With the 2022 regular season over, it is that time for us to go back and take a look at the players who appeared for the Texas Rangers this season.
Today, we look at reliever Kolby Allard.
Kolby Allard isn’t a Texas Ranger anymore. Acquired from the Atlanta Braves in 2019 at the trade deadline, in exchange for two months of reliever Chris Martin, Allard was sent back to the Braves three weeks ago, with the Rangers getting Jake Odorizzi and $10 million for him.
Three weeks? That’s all? It feels like it was a lot longer ago than that.
It is also kind of remarkable to me that the Rangers actually got Odorizzi and $10 million for Allard. I mean, Odorizzi is no great shakes — he’s probably the #5 starter to start the season, though could end up in a long man or swingman role — but still, Allard seemed destined for the waiver wire before the trade was announced.
Allard is a former first round pick by the Braves, and I imagine the familiarity played a role in the deal. Maybe the Braves think that they can get Allard straightened out, can fine-tune him a little and make him a functional major league pitcher. He’s got an option remaining, which helps from a roster flexibility standpoint, and he is still just 25, so he has that going for him.
But Allard’s stuff is marginal, and his command isn’t good enough to overcome that. Allard had a nice little run in 2019 with the Rangers after coming over from the Braves, resulting in a spot in the rotation in the COVID season. That was a disaster, as Allard tried to work around his marginal stuff by pitching on the edges, something his command wasn’t good enough to do successfully. As a result, he walked a lot of guys, which, combined with a lousy strand rate, left him with a 7.75 ERA, albeit with a 4.77 xERA.
The Rangers and Chris Woodward preached to the pitching staff the virtues of throwing strikes, and Allard embraced that philosophy. The results weren’t any better, though — while his walk rate dropped from 13.2% in 2020 to 5.8% in 2021, challenging batters and working in the zone more resulted in him getting hammered.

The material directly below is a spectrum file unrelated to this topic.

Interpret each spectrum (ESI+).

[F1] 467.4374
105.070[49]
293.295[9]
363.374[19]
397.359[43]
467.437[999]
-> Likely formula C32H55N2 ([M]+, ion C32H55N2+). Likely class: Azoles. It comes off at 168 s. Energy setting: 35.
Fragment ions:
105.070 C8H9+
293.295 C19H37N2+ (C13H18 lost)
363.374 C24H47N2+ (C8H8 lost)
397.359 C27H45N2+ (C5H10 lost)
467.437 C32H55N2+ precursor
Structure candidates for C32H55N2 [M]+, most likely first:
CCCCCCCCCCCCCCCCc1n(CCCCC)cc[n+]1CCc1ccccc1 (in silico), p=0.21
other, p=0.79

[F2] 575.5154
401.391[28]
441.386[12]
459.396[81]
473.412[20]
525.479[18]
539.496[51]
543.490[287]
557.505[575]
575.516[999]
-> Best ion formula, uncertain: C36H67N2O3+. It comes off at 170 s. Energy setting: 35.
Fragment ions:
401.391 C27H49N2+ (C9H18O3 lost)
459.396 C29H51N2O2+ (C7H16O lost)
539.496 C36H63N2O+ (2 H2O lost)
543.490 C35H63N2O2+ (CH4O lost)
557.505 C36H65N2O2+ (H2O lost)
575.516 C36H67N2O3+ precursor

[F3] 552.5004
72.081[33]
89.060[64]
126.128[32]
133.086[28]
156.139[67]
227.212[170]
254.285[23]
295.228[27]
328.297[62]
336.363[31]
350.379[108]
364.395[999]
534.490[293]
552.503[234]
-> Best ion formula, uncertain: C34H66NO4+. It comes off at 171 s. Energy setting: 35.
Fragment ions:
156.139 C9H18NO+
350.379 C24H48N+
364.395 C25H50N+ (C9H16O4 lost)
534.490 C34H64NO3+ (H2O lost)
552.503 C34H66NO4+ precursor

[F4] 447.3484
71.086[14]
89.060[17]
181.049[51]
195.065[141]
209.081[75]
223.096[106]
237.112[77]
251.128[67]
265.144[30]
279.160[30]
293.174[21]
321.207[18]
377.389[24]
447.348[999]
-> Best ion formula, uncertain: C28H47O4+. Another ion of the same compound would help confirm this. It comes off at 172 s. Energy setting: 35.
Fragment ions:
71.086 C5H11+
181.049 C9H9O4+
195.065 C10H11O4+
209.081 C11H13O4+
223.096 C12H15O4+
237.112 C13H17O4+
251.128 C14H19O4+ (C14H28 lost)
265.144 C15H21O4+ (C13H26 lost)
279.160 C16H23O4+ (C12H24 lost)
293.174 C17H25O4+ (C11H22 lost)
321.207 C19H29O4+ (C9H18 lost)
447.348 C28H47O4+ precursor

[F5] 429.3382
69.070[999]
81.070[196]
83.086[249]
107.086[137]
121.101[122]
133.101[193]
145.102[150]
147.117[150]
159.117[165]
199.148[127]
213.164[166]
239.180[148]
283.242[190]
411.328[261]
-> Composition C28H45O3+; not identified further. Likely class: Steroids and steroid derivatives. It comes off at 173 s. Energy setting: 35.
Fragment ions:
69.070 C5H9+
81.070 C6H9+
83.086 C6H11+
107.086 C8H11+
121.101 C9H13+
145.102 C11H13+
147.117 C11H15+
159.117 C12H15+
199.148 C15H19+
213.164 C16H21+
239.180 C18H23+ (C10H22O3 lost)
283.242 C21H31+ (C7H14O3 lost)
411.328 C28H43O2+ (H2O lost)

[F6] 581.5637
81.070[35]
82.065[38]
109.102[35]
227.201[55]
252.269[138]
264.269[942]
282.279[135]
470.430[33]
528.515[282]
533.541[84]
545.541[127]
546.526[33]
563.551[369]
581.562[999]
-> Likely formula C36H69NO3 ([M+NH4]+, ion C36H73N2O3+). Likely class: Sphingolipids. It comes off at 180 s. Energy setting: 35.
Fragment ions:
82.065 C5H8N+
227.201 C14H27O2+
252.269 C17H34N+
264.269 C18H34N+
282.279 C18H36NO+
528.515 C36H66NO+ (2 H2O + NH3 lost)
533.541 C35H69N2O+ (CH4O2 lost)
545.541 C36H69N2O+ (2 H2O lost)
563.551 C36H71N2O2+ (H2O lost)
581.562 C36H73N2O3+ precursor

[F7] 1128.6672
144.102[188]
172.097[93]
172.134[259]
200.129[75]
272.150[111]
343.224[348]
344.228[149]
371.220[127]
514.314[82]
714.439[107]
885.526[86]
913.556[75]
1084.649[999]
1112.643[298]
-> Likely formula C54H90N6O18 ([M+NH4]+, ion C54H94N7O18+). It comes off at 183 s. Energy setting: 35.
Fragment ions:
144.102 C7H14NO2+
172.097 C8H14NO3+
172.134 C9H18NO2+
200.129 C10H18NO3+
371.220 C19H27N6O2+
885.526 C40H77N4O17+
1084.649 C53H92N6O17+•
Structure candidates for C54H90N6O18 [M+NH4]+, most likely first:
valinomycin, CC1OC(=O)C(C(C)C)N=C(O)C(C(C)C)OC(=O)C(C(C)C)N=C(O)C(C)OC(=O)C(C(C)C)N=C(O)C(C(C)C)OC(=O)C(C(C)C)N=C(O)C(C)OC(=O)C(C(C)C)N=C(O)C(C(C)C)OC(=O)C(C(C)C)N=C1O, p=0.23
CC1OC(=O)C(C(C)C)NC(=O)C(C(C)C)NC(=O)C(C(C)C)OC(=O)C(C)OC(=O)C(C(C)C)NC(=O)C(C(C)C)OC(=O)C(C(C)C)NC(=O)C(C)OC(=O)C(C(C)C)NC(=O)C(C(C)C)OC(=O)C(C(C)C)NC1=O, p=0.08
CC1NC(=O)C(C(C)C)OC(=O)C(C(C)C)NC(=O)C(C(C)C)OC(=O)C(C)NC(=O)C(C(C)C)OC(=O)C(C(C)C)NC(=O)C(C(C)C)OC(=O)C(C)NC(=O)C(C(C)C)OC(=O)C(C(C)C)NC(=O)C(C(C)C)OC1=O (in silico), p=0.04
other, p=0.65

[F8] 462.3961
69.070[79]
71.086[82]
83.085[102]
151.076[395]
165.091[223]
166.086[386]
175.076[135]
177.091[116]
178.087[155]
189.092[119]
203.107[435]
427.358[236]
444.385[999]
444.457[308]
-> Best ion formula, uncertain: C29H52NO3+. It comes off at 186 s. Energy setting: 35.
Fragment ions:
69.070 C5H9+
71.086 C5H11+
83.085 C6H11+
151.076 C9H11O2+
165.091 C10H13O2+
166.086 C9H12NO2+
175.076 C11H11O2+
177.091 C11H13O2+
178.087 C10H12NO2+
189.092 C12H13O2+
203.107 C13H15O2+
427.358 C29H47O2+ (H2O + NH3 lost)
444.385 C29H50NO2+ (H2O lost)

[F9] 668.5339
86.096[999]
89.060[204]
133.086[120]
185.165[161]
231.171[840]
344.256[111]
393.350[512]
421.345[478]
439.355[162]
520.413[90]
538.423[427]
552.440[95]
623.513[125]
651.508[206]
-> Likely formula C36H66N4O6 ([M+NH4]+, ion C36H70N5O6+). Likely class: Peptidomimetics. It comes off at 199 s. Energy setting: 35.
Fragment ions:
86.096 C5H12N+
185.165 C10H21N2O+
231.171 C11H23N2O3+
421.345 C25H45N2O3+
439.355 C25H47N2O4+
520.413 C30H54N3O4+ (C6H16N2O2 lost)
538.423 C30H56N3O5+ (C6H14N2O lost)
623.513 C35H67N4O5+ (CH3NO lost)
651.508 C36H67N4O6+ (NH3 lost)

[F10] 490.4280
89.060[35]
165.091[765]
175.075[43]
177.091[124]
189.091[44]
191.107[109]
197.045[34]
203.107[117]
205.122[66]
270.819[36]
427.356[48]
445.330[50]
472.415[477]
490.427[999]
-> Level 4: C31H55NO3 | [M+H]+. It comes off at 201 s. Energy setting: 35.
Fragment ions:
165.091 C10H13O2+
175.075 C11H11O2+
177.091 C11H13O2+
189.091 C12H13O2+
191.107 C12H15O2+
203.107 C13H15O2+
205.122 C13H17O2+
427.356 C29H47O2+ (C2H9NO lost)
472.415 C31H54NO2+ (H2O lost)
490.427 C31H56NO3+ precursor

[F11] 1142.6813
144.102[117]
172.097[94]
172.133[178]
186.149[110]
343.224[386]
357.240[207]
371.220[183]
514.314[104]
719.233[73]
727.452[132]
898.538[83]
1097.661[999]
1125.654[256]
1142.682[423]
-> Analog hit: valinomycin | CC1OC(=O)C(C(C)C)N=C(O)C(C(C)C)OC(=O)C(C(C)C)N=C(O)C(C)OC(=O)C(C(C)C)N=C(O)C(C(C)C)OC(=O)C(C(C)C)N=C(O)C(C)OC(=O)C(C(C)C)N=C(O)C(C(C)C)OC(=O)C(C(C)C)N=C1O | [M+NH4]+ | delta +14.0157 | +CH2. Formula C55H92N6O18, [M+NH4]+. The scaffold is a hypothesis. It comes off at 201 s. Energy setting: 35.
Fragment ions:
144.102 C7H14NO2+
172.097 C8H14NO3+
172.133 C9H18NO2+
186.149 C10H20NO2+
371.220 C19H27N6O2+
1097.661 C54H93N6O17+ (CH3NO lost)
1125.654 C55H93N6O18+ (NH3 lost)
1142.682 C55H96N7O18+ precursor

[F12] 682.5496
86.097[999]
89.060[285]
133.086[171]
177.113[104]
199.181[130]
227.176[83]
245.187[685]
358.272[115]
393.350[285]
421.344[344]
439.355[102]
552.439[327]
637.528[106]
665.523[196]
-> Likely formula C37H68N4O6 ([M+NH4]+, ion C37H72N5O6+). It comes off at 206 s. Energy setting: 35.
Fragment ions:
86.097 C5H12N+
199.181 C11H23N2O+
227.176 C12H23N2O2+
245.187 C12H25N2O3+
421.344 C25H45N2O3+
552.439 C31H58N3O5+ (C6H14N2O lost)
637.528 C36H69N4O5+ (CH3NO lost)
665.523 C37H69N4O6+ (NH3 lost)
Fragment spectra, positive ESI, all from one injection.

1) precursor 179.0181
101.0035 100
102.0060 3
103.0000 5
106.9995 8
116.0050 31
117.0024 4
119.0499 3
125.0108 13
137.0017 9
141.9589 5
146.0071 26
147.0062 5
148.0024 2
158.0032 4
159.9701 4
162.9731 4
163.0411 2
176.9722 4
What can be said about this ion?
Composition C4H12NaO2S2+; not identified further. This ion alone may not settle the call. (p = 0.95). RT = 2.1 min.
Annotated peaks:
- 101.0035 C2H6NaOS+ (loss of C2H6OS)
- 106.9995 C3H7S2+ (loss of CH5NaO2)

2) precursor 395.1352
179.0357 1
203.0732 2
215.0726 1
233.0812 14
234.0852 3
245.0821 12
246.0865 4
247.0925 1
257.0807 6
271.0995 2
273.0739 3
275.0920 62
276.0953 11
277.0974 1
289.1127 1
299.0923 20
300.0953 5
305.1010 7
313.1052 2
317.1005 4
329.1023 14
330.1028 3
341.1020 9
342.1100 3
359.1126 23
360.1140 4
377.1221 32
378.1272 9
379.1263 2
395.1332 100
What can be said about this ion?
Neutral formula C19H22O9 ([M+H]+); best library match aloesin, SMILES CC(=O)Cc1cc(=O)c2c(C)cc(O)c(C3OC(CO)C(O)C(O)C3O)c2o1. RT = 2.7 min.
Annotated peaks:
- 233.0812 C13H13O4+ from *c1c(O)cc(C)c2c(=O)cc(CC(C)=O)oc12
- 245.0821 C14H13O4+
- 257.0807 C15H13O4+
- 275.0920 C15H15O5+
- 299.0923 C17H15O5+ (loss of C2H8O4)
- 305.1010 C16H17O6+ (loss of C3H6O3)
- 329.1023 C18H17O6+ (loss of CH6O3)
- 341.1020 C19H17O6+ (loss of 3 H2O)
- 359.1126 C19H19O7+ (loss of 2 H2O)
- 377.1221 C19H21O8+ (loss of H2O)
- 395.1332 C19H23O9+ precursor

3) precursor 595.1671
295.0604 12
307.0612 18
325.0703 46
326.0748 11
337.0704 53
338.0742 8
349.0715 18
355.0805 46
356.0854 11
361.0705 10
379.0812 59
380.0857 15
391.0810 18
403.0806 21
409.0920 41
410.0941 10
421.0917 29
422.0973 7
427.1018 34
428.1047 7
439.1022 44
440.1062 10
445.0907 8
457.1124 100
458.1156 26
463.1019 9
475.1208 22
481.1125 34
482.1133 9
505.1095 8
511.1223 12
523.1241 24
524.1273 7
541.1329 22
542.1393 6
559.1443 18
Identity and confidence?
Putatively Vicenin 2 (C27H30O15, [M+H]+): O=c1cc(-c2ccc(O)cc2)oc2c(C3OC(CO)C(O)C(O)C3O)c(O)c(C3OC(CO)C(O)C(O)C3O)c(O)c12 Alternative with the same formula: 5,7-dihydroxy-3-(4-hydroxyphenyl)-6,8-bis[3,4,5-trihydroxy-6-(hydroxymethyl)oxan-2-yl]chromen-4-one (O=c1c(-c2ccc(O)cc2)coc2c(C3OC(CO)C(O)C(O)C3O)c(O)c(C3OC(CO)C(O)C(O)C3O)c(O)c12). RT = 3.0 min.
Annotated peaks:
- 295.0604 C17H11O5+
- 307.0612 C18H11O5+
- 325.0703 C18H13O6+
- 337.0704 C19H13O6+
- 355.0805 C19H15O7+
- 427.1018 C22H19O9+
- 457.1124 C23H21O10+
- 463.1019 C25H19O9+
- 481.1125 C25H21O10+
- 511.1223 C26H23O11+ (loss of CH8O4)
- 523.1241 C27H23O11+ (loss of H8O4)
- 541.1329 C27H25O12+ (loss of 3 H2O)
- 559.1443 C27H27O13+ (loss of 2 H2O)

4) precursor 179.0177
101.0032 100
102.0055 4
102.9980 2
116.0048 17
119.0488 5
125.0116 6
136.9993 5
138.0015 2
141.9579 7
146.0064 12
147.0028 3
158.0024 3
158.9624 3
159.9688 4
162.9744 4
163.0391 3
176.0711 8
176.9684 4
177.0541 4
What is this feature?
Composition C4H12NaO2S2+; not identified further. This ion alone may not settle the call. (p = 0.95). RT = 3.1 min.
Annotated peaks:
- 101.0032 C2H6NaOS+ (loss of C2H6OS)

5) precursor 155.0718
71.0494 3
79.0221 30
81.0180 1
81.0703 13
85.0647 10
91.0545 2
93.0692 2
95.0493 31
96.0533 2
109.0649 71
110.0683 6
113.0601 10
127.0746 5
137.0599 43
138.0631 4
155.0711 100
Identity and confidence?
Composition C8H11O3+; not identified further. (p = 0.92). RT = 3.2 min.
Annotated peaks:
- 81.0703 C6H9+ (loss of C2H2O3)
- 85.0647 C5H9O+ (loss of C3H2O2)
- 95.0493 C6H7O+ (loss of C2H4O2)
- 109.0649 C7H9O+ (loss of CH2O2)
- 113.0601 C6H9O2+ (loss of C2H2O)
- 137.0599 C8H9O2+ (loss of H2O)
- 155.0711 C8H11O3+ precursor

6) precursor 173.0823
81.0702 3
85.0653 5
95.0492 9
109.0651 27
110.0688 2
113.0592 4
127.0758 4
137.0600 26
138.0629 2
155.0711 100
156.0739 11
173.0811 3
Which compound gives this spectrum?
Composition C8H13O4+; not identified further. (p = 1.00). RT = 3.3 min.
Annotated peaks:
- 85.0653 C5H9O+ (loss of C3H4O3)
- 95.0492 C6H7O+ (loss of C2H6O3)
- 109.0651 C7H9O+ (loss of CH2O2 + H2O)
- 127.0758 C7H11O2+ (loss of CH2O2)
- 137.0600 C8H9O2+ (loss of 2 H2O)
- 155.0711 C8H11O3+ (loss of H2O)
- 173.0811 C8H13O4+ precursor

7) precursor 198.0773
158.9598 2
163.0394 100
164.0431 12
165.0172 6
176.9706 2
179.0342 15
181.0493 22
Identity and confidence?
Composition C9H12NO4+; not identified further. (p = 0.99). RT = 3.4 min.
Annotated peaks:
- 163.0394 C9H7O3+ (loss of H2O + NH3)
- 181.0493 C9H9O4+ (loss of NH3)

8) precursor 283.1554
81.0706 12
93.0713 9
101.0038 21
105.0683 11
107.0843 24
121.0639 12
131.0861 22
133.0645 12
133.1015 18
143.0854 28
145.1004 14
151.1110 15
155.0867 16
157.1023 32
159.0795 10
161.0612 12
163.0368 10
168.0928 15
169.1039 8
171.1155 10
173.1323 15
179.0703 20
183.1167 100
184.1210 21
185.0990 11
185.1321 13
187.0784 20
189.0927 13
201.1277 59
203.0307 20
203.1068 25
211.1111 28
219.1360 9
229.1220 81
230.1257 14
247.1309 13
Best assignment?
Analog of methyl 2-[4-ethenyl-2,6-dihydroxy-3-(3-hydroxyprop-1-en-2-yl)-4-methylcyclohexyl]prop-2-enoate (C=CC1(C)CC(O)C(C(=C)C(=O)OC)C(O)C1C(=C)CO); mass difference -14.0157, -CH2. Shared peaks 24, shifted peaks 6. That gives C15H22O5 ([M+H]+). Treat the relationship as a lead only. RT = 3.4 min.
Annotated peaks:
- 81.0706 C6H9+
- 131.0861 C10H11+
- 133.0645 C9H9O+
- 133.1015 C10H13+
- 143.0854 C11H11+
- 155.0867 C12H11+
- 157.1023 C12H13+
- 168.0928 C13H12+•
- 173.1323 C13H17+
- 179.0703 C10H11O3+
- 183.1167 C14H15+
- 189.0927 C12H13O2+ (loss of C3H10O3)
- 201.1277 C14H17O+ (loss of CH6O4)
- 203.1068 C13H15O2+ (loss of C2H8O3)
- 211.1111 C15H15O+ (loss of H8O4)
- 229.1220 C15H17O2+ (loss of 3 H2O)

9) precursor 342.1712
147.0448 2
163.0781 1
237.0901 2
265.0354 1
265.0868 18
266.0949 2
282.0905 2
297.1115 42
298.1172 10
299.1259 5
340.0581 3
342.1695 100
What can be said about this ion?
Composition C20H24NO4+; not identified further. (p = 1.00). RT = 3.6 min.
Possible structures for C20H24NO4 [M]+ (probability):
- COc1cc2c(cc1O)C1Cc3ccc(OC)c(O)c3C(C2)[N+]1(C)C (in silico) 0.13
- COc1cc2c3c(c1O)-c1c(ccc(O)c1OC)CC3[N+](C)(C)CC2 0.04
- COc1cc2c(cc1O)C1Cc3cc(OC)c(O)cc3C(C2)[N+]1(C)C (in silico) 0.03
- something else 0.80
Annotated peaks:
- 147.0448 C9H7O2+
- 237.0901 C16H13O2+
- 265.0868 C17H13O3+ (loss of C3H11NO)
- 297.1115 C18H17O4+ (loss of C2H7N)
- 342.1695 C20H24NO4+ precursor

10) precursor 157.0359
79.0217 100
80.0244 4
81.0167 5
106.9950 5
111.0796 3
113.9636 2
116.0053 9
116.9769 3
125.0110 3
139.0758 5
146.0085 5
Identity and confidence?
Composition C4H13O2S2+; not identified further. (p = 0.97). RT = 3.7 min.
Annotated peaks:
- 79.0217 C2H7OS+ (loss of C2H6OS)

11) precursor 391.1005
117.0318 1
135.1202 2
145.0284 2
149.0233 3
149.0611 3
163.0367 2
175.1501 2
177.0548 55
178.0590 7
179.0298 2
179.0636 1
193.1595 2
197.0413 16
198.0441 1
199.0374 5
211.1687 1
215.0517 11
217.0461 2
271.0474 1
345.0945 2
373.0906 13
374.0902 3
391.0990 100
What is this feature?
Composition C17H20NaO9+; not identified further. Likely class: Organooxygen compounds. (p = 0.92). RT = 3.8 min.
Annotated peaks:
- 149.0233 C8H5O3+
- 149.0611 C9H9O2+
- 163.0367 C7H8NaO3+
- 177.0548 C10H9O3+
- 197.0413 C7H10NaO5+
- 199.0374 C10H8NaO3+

By 2022, Allard was clearly viewed as more of a depth option than anything else. He shuffled up and down between Arlington and Round Rock, being used in a long man/garbage man role when he was up, and not having much success. Once again, he kept his walk rate down — 6.9% in 2022 — and once again, batters pounded him. Allard allowed hitters to barrel him up at over twice the overall league rate, and when batters made contact, they had an expected wOBA of .442, resulting in nine home runs in 21 innings.
One thinks back to 2019, when the Rangers had Kolby Allard, Joe Palumbo, Taylor Hearn and Brock Burke — four young lefties who were near-major-league-ready. Palumbo was claimed on waivers after 2021, released by the San Francisco Giants in July, 2022, and hasn’t pitched since. Allard is with the Braves. Hearn and Burke have dealt with injury issues, but appear to have seized spots in the Rangers bullpen — at least for now.
Young pitchers, man.